Langston Has Harsh Words for Fill-Ins : Baseball: Angel pitcher says replacement players are embarrassing the game. He also blasts Selig for leaving the negotiations early.


Angel pitcher Mark Langston blasted acting Commissioner Bud Selig and had some harsh words for Angel replacement players Monday in the wake of yet another breakdown in baseball’s labor negotiations.

“It’s time for (Selig) to hand the reins over to someone else who’s more concerned about baseball,” Langston, the team’s union representative, said by phone from his home in Anaheim Hills.

“He asked to be acting commissioner and he’s supposed to oversee negotiations. It ticked me off to see him fly home to Milwaukee in the middle of important negotiations (in Arizona last week), because he wasn’t happy with the way things were going.”

As for the players occupying the Angel clubhouse in Tempe Diablo Stadium, Langston said they are “totally living in a dream world” if they think what they’re doing is right.


“I don’t know when they’re going to wake up and realize that none of them are considered prospects,” Langston said. “They’ve only been hired to undermine something we believe in.”

Langston, the Angels’ highest-paid player at $5 million a year, conducted a 3 1/2-hour conference call Sunday night with most of the players on the team’s 40-man roster after the Scottsdale strike talks ended in futility.

“The goal of the owners is to break the union, but after talking with the players, they’re not going to be able to do it,” Langston said. “We’re as strong, top to bottom, as we’ve ever been. I thought I’d hear concerns, especially from the younger players, but they surprised me. They don’t want us to give in. They’re united and ready to fight.”

That fight won’t include picket lines at spring training games or harassment of replacement players for now, Langston said. But those issues were discussed Sunday night, and Langston didn’t rule out possible actions against the replacement players.


“These guys should be as far away from the game as possible when this strike is settled,” Langston said. “They may think they’re helping us by keeping the game alive, but all they’re doing is embarrassing the game.

“We’ve dragged baseball through the mud enough. Many fans already can’t stand us. But I hate to see the game dragged down to the point where it’s a joke. Go see minor-league baseball. Go see college baseball. But to see these scabs receive support would be disappointing.”

Langston, who has been working out at several local high schools, said any replacements retained by the Angel organization after the strike will have a difficult time in the minor leagues.

“We have guys on the 40-man roster who will play on the double-A and triple-A teams, and they’ll make sure everyone else on those teams understands what these guys did,” Langston said. “Hopefully, when this is over, they’ll get rid of these guys as soon as possible.”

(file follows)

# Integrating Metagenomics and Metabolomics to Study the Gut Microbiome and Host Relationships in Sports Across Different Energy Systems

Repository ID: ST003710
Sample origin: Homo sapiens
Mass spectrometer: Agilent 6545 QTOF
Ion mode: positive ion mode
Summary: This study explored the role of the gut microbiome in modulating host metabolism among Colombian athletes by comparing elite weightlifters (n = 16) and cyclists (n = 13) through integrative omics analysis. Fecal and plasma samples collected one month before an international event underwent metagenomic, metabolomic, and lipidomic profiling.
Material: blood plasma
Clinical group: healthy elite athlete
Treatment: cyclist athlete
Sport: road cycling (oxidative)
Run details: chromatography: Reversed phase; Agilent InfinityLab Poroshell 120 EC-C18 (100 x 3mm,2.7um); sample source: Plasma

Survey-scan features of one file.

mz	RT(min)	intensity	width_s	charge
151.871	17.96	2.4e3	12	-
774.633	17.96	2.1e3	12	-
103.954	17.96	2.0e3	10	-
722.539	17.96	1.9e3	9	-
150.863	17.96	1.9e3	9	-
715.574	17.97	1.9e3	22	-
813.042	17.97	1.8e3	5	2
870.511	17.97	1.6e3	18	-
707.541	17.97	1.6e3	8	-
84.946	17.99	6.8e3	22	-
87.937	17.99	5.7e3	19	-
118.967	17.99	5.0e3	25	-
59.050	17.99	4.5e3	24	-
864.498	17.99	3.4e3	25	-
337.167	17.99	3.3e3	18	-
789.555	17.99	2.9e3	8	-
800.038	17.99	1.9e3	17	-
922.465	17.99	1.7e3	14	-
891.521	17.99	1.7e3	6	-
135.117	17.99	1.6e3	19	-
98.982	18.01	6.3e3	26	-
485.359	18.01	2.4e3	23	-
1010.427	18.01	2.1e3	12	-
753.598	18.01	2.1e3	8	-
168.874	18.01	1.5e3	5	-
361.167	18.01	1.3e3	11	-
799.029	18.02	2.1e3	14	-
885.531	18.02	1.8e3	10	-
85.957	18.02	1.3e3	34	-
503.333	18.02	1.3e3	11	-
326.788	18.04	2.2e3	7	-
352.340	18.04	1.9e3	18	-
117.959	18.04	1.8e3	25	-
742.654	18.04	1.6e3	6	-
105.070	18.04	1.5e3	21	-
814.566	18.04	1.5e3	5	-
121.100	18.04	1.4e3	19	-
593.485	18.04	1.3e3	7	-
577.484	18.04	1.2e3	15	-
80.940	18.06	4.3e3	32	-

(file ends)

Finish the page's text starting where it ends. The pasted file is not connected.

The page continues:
Few Angel replacements have illusions about what will happen when the strike ends. Though many younger players are hoping to catch on with a minor-league team, most Angel replacements are career minor leaguers who are doing this for the money and the chance to play again.

But that still doesn’t justify their actions, Langston said.

“Do they want to live the rest of their lives saying they undercut others to make money?” he asked. “If they can look in the mirror and say they’re proud of what they’re doing, then obviously their intestinal fortitude is not as strong as it should be.”

Dion Beck, a former Cal State Fullerton pitcher who is an Angel replacement, said he has no problems looking in the mirror.


“Even if I play in the big leagues, I’m not going to brag that I made it to the big leagues,” he said. “I’m a fill-in. I didn’t make it like those other guys did. We’re not taking anyone’s job or food from someone’s mouth. We’re just filling in for them. It’s no big deal. It’s all fun.”

Langston said there isn’t an Angel who wouldn’t love to be in spring training now, but that doesn’t mean players are itching to cross the union’s symbolic picket line.

“The Angels are solid as a rock,” he said. “We believe in the stance we’re taking. We feel we’ve made concessions to the owners, more than I ever thought we’d make, but to have them go backward . . . we’re unfortunately headed to a very dark area.”

Angel Notes

The Angels’ exhibition game against the Oakland Athletics in Phoenix Monday was rained out. The team is scheduled to play the Milwaukee Brewers today and the San Francisco Giants Wednesday in Tempe Diablo Stadium. . . . Angel General Manager Bill Bavasi said minor leaguers reporting to camp this week will be offered the opportunity to be replacement players. Angel minor leaguers, including former Dodger Pedro Guerrero and former Chicago Cub Leon Durham, will have their first full-squad workouts this weekend.